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Mutual drive

UC personal trainer guides legally blind athlete in races worldwide to bring dream of Paralympic gold into focus

Colin Riley begins every paratriathlon knowing he has no shot at standing alone atop the podium.

And he wouldn’t have it any other way.

Riley, a certified nutritionist and personal trainer for UC’s Campus Recreation Center, is a sighted guide for Aaron Scheidies, a world champion and visually impaired athlete from Seattle. Together, the two have traveled the globe competing in paratriathlons and are literally tethered at the waist as they run a 5K and swim 750 meters.

During the 20K road race, Riley is up front steering their tandem bike, or the “pain train” as they affectionately refer to it.

UC trainer Colin Riley guides Aaron Scheidies toward the finish line by using a tether between the two runners.

Tethered together, Colin Riley (at right) led Scheidies to a gold-medal finish at the 2014 Paratriathlon World Championships in Edmonton, Alberta, Canada. Photo/Rich Cruse

Aaron Sheidies and Colin Riley stand next to road in California wearing t-shirts.

The teammates and friends plan to compete in para-cycling individual events at the Paralympics in Rio in 2016. Scheidies and Riley (right) model their “” custom T-shirts. Photo/Marcy Browe

“For me it’s very exciting and rewarding to be a part of this journey with Aaron,” says Riley, himself a national triathlon champion. “For a change it’s not all about me, instead it’s an opportunity to use my gifts and abilities to help someone else achieve their goals while representing the USA.”

Scheidies, impaired since childhood with juvenile onset macular degeneration, is a physical therapist and eight-time elite paratriathlon world champion. Paratriathlons include multiple classes of competition (depending on ability) and Scheidies competes with other visually impaired athletes who also use a sighted guide.

Today, he has just 15 percent of his normal vision and requires a guide. But when his vision wasn’t quite as poor, he followed the sounds of the splashes in the water, and his parents would even ride the bicycle course for him before an event, noting where the bumps, turns and landmarks were so he could memorize them.

Since 2013, however, he has relied on Riley, and the two have been finding first-place finishes together ever since, including at the Paratriathlon World Championships last year.

“The great thing about Colin is that I know that his heart is always in the right place and that he is committed to doing what is best for me, not for what it could do for him,” says Scheidies. “Many guides will try to take control and take the lead and make the race their own, but Colin was never like that, which allowed me to completely trust him.”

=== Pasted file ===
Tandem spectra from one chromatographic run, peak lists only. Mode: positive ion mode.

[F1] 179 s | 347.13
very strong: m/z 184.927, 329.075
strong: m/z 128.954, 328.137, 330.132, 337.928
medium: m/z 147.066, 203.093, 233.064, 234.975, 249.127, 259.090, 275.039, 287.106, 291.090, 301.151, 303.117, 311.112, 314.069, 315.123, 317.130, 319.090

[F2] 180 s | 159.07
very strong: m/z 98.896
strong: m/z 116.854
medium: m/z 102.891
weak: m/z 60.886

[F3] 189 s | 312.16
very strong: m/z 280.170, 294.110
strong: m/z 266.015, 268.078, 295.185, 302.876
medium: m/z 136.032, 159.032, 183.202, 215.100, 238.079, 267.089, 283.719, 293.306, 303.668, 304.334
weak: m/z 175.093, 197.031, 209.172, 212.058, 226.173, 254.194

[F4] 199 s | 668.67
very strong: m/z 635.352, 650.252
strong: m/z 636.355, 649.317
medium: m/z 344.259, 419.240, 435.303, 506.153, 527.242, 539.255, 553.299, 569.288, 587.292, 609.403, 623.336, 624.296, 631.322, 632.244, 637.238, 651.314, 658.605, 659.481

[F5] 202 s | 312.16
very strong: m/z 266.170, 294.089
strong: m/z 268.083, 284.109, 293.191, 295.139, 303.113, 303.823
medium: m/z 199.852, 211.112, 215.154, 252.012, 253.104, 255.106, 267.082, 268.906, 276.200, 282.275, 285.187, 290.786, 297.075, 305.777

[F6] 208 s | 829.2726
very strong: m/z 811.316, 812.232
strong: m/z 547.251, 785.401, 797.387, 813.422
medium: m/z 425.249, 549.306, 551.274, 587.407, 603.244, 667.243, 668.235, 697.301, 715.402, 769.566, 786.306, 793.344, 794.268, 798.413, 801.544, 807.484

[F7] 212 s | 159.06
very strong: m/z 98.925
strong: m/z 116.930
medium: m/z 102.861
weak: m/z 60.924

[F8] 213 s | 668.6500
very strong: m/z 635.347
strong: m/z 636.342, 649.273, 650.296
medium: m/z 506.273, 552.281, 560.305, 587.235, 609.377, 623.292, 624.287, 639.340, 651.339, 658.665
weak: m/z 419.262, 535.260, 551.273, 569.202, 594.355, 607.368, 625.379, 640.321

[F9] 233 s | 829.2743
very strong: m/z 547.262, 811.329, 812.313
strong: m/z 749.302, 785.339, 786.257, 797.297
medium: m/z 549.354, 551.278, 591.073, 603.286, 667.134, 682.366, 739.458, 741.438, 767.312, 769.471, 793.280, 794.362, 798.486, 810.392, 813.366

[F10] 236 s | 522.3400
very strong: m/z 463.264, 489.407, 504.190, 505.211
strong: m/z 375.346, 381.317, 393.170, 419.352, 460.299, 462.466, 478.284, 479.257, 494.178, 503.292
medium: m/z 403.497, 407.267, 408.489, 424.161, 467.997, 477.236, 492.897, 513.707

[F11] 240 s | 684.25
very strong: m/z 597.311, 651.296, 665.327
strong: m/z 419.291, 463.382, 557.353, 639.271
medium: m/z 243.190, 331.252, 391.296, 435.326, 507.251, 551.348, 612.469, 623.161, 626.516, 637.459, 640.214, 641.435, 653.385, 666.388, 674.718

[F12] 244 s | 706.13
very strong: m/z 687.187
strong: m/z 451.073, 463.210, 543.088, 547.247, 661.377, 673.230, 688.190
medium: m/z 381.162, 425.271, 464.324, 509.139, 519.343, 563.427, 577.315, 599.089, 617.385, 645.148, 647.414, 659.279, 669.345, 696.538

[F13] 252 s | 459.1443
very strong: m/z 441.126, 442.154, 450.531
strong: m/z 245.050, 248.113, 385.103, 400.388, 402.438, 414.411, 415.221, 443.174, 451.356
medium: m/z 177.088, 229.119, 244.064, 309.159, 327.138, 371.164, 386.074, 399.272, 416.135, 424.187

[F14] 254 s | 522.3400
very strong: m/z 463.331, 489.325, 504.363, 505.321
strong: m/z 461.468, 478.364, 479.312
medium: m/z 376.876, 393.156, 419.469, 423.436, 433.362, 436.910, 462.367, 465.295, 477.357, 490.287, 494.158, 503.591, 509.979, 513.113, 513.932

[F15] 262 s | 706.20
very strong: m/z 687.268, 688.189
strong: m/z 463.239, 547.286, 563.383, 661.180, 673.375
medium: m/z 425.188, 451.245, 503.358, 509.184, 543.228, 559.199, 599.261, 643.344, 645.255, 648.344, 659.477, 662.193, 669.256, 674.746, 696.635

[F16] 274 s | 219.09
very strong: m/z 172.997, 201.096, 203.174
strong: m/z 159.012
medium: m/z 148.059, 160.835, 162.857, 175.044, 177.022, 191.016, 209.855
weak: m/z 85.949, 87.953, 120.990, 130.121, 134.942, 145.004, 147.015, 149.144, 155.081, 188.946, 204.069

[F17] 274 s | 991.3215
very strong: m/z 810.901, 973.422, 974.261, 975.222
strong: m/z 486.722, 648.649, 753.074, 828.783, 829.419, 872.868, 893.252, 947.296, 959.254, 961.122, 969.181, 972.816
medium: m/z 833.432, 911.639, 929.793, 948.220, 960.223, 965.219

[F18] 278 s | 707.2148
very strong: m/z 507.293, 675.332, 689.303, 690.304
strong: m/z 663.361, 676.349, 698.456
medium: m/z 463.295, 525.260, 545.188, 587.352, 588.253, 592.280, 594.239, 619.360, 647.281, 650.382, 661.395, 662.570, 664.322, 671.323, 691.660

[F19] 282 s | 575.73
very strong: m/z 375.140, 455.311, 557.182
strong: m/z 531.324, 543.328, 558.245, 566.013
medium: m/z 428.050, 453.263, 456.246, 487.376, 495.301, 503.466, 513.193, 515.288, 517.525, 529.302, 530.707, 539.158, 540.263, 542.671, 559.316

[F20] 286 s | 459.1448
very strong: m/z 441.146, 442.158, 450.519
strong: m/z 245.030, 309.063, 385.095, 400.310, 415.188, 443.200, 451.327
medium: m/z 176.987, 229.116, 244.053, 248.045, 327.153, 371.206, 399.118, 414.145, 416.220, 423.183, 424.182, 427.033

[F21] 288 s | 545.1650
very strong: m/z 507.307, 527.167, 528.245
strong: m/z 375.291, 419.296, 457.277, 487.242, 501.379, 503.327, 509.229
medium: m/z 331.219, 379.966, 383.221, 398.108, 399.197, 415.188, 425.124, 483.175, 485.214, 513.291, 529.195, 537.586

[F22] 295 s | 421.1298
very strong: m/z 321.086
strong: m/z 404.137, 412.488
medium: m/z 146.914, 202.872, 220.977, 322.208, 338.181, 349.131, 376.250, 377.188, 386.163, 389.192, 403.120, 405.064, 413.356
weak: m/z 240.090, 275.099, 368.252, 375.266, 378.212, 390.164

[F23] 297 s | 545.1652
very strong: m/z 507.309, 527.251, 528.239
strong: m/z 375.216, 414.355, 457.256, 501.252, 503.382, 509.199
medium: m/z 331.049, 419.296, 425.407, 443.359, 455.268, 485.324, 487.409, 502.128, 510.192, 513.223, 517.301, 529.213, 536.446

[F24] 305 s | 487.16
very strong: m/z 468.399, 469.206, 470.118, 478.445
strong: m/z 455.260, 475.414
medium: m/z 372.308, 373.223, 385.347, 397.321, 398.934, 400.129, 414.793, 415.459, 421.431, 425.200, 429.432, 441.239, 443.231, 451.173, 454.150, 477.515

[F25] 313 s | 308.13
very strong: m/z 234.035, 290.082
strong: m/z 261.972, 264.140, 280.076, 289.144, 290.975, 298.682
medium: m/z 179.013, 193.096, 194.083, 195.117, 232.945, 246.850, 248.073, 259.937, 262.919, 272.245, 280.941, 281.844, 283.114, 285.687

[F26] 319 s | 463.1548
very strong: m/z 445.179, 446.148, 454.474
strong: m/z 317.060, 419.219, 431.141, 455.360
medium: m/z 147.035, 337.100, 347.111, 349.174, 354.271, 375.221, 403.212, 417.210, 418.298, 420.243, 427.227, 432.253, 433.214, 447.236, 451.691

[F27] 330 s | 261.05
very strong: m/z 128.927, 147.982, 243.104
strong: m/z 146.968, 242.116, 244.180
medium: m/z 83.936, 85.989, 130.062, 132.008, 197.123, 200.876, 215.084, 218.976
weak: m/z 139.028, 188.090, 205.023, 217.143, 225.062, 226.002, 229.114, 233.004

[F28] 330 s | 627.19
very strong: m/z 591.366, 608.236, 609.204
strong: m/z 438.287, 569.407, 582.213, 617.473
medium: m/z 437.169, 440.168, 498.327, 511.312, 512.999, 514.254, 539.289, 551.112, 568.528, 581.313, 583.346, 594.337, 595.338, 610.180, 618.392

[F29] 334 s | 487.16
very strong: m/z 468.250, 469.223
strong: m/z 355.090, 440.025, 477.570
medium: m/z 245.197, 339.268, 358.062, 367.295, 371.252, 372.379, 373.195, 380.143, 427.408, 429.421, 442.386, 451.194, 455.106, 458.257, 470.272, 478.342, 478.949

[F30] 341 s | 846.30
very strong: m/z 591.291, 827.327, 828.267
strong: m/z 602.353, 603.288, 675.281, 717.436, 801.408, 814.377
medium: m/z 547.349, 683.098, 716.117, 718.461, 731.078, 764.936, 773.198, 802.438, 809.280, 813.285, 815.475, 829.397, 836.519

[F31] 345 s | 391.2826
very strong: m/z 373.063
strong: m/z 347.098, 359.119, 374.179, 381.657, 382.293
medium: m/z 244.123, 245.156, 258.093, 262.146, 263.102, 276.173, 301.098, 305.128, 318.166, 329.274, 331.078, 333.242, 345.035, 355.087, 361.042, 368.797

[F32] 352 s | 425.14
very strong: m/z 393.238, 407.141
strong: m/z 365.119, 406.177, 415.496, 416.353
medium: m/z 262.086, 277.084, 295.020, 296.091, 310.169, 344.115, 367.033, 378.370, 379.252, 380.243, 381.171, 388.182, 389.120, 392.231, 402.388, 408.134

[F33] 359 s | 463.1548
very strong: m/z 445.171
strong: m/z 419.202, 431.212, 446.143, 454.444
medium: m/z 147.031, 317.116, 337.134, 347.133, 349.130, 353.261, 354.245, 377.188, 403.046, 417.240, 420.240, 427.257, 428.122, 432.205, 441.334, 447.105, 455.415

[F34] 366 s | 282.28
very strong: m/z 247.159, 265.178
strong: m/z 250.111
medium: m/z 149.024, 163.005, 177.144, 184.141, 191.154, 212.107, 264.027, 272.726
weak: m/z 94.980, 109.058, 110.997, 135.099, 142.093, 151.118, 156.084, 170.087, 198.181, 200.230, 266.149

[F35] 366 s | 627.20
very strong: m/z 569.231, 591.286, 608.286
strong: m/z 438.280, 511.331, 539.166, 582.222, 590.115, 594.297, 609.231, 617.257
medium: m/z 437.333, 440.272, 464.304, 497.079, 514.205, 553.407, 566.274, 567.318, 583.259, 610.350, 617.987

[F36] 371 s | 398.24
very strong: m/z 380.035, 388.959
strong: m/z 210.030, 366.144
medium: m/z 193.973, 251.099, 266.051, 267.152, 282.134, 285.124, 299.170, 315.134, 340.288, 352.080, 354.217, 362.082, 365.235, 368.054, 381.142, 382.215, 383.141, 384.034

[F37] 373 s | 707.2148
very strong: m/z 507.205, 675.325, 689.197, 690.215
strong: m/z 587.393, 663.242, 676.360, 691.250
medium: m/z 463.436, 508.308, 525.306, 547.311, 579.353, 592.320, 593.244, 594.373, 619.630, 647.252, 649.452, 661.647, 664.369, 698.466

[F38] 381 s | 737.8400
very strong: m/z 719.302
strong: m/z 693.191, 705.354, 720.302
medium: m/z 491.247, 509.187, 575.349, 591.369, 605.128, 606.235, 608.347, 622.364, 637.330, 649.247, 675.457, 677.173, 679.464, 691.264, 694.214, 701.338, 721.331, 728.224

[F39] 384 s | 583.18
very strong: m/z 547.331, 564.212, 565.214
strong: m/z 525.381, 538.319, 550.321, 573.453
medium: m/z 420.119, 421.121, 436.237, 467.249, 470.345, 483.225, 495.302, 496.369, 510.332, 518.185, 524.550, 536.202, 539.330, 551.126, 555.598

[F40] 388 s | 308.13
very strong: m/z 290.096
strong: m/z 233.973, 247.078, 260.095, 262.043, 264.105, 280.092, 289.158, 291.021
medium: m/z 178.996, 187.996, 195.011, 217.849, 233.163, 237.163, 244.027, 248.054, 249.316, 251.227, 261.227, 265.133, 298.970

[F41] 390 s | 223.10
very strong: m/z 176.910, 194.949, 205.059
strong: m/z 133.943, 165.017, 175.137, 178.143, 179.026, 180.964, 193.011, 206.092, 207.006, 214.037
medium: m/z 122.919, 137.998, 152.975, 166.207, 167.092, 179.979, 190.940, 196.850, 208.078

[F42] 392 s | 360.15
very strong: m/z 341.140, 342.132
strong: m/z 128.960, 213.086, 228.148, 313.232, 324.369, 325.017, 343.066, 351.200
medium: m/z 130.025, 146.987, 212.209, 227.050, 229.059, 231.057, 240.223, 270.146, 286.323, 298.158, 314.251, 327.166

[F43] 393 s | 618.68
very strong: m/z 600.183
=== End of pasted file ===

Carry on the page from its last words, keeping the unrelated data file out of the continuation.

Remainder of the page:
Without that trust, they would get nowhere.

“I am very high energy, emotional and animated, but Colin just lets me do my thing and knows me well and that I will focus when I need to. A good guide like Colin takes a very ‘me’ sport and makes it a ‘team’ sport, and that makes it so much fun.”

The key to competing well together, it seems, is nearly as much about communication as it is endurance and strength. Scheidies explains that a guide/athlete relationship is a whole lot like a marriage. Communication becomes the most important part of their success.

With the sounds of cheering spectators and that of water swishing against their ears as they bob up and down during swims, it is impossible to hear directions in the water. So they have a system.

“We are tethered around the hips,” says Riley. “And Aaron knows where to go based on the pull of the tether. I am constantly ‘sighting,’ ensuring we are going in the right direction.

“If Aaron swims off to the right, he will feel the tether pull and correct himself and swim back toward me. If he swims into me, then he knows he needs to make a small adjustment to the right to keep swimming straight. It’s pretty much the same thing when we run together. The tether is our communication.”

As for the bike, Riley gives a warning when turns are approaching so they can lean into it in tandem. And these days, it’s all about cycling. The duo currently has their sights set squarely on the Paralympics in Rio de Janeiro next year. Since a visually impaired paratriathlon category does not yet exist in the Paralympics, however, they plan to compete in just the para-cycling individual events.As a result, for the past several months, they’ve been globe-trotting from North Carolina to Mexico to Italy to Switzerland and spinning their way to wins at each event.

“Hopefully I can help Aaron and the U.S. win a gold medal at the Paralympics in Rio in 2016,” says Riley.

Closeup photo shows Colin Riley and Aaron Scheidies riding their tandem bike during training in California. photo/Marcy Browe

Photo/Marcy Browe

When he isn’t guiding his friend and teammate in races worldwide, Riley can be found back at UC’s Rec Center sharing stories and motivating faculty, staff and students, most of whom have no idea how he spends his weekends.

While he enjoys his job, nothing can replace the satisfaction he gets from being around para-athletes like Aaron.

“I was always really moved and inspired by the paratriathlon talent I would see in international competitions,” said Riley. “They not only have to be every bit as fit and fast as the rest of us, but they have physical hurdles to overcome, and that is incredibly inspirational to me.”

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John Bach

Melanie Titanic-Schefft

Melanie is a contract writer with the University of Cincinnati and a contributor to UC Magazine.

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